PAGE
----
Thomas Jefferson University has struck a preliminary deal to acquire Einstein Healthcare Network, marking the sixth acquisition by Jefferson since chief executive Stephen K. Klasko took over in 2013 and one that would reunite all but one of the components of the former Jefferson Health System.
Klasko on Tuesday called Einstein,with hospitals in North Philadelphia and East Norriton, Montgomery County, the "missing piece" in his bid to create a health system with "the kind of scale where we could become the place that starts to get care out to where people are."
"The way health care is being financed is being changed 180 degrees," Klasko said, maintaining that Jefferson's growing size will be an advantage going forward. "We're going to be a very big winner in this."
Driving consolidation nationwide is the belief that insurers are changing the way they pay for health care, going from a system that pays based on the amount of care provided to one that pays for results. That is expected to put more financial risk on health systems. A popular way to deal with that risk is by spreading it over more patients through consolidation.
But the deal poses major risks for Jefferson, which would grow from three to 18 hospitals with Einstein, and like many systems, struggles to get better prices from insurers.
In a series of deals, Jefferson, based in Center City, has expanded its reach throughout much of the Philadelphia region. It acquired Abington Health in 2015 and Aria in 2016. Philadelphia University and Kennedy Health followed last year. In addition, Jefferson bought a controlling stake in Rothman Orthopaedic Specialty Hospital, in Bensalem. This year, Jefferson completed its deal for Magee Rehabilitation Hospital.
Main Line Health is the former Jefferson Health System component that remains independent.
Including Einstein, Jefferson would be approaching $6 billion in annual revenue. The University of Pennsylvania Health System is at about $7.8 billion in annual revenue, including the recently acquired Princeton HealthCare System and Penn's medical school.
If Einstein, which celebrated its 150th anniversary in 2016, reaches a definitive agreement to become part of Jefferson, that will end years of wrestling with the possibility of throwing its lot in with a larger organization. The nonprofit has a hard time operating profitably because 70 percent of its revenue comes from Medicare and Medicaid, government programs that don't pay as well as private insurance.
Temple University Hospital is in a similar position of serving a largely poor patient population of North Philadelphia and being in constant conversations with potential partners. Temple officials declined Tuesday to comment on what an Einstein-Jefferson deal might mean for Temple.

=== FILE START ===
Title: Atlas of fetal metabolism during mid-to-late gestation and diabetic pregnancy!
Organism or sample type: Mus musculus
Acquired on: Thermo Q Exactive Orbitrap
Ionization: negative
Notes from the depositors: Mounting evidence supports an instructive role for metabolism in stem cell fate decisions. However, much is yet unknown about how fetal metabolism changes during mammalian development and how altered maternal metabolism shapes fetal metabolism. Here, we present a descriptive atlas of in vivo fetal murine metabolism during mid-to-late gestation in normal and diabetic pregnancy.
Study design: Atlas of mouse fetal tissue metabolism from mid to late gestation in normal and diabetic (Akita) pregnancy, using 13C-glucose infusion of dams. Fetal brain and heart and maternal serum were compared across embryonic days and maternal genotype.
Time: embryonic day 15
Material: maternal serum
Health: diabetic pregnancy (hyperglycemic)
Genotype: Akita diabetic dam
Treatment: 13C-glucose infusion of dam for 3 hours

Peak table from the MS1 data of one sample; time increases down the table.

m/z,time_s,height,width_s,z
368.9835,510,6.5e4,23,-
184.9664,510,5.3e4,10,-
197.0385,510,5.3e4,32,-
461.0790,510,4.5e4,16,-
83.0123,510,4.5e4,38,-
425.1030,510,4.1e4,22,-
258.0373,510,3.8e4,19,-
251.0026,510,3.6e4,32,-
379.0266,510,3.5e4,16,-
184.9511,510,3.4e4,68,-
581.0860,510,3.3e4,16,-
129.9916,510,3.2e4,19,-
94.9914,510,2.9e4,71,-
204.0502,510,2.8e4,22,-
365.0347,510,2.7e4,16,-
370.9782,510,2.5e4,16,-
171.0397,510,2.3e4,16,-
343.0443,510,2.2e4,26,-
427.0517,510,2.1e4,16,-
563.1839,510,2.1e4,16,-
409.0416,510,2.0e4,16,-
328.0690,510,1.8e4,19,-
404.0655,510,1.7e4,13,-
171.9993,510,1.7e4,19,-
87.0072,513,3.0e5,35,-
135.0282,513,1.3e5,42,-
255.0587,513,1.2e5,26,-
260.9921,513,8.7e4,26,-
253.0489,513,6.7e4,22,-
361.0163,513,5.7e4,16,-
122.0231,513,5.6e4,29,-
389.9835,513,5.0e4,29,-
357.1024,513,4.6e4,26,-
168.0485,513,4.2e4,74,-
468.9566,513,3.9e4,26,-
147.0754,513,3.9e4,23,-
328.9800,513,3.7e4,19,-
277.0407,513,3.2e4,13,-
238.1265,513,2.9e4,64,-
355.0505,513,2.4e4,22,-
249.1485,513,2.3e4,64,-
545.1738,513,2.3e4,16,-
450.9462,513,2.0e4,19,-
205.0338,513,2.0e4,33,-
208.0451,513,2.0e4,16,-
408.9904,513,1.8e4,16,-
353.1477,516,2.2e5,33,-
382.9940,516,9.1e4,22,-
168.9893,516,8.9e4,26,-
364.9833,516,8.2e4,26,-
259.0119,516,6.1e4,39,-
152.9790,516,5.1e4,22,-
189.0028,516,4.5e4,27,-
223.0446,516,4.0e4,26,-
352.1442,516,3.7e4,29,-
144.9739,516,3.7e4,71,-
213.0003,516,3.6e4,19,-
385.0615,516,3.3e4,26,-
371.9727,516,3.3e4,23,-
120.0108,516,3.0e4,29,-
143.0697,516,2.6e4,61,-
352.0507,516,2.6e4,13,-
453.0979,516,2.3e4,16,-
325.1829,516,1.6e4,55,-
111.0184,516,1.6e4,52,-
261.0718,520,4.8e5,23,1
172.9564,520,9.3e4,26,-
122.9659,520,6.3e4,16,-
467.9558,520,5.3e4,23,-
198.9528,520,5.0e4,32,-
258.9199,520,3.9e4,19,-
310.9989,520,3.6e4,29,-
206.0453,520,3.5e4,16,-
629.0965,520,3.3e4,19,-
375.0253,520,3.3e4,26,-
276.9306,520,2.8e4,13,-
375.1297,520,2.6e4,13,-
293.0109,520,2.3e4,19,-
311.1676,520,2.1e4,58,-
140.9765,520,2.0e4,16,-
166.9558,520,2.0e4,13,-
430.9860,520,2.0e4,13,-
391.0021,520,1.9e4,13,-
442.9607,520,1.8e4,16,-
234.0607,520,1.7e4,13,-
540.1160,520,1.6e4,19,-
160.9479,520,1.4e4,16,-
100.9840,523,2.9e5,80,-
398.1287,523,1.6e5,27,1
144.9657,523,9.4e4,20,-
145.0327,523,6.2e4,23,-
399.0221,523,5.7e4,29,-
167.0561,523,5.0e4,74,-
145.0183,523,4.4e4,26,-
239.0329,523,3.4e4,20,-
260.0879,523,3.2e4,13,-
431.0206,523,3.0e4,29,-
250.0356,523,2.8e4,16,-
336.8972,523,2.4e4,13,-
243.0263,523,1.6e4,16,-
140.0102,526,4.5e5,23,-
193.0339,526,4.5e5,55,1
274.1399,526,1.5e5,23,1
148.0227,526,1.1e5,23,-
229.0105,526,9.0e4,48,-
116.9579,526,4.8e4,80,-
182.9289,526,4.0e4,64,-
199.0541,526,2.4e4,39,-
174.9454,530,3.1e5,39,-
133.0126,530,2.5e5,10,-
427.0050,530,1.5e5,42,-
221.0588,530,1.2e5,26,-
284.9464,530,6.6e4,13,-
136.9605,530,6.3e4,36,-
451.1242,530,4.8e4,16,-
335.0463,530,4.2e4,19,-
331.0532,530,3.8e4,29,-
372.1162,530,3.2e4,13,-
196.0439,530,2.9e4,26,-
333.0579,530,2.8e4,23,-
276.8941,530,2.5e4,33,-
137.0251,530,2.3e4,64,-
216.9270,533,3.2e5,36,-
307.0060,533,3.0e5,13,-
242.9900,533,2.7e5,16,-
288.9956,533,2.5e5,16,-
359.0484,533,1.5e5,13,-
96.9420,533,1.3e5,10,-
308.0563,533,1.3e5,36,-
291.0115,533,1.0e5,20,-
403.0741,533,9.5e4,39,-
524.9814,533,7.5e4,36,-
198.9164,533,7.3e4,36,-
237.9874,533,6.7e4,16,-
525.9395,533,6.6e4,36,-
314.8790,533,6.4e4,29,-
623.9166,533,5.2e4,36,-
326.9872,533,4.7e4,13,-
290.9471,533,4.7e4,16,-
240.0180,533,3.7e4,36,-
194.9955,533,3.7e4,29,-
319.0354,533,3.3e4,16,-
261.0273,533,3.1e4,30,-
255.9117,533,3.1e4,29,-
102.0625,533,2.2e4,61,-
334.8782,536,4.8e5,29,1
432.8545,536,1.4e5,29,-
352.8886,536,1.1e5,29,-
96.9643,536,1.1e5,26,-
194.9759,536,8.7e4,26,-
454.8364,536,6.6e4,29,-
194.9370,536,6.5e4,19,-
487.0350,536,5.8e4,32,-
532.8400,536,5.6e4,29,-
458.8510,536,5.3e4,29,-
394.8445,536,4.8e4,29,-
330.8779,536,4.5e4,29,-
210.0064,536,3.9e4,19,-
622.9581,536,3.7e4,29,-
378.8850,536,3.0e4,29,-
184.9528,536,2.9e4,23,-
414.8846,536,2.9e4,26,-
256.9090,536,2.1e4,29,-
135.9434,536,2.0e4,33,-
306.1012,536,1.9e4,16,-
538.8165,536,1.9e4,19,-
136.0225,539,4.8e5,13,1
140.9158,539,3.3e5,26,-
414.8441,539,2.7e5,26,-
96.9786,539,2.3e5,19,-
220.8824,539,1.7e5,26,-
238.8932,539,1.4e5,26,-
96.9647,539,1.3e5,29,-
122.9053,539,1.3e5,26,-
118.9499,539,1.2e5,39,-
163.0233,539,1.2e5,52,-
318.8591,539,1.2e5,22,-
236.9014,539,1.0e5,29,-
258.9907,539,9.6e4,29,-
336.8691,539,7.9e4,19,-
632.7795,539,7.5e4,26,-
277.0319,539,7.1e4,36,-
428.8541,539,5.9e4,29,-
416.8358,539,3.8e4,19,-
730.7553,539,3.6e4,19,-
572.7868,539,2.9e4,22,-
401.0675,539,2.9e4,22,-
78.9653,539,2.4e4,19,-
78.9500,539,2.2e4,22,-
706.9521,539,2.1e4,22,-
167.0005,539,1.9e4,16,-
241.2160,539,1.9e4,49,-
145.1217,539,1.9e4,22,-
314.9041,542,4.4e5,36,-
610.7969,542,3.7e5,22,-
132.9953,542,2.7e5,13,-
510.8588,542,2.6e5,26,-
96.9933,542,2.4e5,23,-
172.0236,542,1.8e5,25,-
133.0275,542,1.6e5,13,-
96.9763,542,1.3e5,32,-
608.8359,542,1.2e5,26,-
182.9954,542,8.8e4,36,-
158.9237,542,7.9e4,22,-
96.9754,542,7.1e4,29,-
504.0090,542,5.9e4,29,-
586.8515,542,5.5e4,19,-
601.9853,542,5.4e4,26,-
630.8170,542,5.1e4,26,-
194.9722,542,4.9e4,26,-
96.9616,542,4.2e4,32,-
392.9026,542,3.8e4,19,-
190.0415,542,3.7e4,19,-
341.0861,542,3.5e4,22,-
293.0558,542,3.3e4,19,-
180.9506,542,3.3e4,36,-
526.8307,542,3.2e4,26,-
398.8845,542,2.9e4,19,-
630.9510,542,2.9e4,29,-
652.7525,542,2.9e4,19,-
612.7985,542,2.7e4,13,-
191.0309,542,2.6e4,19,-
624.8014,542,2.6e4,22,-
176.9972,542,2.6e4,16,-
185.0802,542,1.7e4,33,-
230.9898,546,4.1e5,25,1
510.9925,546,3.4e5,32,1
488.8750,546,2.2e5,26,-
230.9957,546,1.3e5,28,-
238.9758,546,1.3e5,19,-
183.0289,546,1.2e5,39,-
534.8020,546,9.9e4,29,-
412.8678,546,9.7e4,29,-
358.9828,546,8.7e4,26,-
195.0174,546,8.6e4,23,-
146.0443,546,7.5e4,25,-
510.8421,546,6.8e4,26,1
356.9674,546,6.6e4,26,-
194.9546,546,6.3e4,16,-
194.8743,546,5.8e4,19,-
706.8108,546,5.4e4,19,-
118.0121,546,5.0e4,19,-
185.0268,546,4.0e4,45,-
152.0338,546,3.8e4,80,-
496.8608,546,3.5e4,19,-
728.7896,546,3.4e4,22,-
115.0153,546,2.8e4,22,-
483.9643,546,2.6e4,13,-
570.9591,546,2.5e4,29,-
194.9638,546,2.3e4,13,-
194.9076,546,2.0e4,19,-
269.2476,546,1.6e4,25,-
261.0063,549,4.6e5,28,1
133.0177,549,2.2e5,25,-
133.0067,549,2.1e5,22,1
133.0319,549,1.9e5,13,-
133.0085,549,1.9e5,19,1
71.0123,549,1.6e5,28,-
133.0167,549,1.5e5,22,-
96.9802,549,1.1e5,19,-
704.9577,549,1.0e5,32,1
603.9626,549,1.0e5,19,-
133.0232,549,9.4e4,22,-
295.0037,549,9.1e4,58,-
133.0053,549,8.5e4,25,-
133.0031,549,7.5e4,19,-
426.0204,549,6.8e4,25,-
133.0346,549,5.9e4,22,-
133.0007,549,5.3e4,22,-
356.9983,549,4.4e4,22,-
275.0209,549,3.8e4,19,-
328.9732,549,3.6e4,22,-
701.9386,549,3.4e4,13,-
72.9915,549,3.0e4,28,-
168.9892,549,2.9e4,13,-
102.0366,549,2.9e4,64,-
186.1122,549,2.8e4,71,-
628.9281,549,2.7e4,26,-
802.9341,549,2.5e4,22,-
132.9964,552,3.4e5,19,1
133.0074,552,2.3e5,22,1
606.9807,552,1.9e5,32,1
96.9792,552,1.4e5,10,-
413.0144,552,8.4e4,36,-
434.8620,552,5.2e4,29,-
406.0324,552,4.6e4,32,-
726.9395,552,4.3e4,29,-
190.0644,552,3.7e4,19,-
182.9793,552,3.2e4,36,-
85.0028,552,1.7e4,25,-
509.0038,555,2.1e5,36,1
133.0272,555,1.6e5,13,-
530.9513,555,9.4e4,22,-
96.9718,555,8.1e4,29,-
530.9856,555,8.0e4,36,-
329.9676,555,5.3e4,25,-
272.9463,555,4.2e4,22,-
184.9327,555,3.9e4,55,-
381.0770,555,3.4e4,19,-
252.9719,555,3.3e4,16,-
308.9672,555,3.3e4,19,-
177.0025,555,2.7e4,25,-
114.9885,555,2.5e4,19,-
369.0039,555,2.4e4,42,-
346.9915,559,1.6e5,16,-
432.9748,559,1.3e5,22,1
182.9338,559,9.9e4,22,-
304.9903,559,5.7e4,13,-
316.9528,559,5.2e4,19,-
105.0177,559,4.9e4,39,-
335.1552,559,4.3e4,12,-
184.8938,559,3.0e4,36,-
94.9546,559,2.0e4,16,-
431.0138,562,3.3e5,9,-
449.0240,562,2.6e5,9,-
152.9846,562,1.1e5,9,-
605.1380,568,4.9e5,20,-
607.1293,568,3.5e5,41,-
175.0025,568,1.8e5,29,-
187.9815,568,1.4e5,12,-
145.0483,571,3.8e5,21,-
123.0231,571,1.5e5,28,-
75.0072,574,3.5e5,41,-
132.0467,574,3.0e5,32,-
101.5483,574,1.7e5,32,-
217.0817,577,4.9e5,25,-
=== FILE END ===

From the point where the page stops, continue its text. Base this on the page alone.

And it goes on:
Stuart H. Fine, a professor of health policy and management at Temple University's College of Public Health, wondered whether Jefferson and Einstein were "committed to staying on North Broad Street, where there is no room for both Temple and Einstein in their current forms."
Einstein had additional suitors but chose Jefferson because of a similar approach to the health-care market, said Barry Freedman, Einstein's chief executive, who plans to stay during a transition and integration.
"We need to redefine the way patient care is delivered in a major metropolitan market," he said. "They are committed to the underserved, as are we, which was an important element and of course their size and scale and financial well-being will give Einstein opportunities for growth and expansion that we could not do on our own."
The deal would bring together two leading rehabilitation hospitals, Magee, in Center City, and MossRehab, in Elkins Park. "The ability to coordinate if not integrate rehabilitation services will translate into better quality, better research, and better access," Freedman said.
In the first half of the fiscal year that ends June 30, Jefferson had an operating loss of $27.9 million, but Freedman said he was convinced that Jefferson will make needed changes. "We've looked at that carefully," he said.
Standard & Poor's and Moody's, two major credit rating agencies, recently reviewed Jefferson's operations and both noted the challenges of translating Jefferson's expansion from three hospitals to 14 since 2015 to better financial performance. Neither ratings agency considered the acquisition of Einstein, which had an operating loss of $23 million in fiscal 2017 and whose credit rating was recently downgraded to "junk" by Fitch.
Klasko said Jefferson was in the midst of an integration that includes a massive and costly consolidation of electronic medical records, which is crucial to getting patients to the right place in the network.
"That integration takes incredible investment. It's not just IT," Klasko said. "The fact is that even as we increase our revenues, which we will continue to do, we're not going to have the breakout net operating income while we're doing all that investment."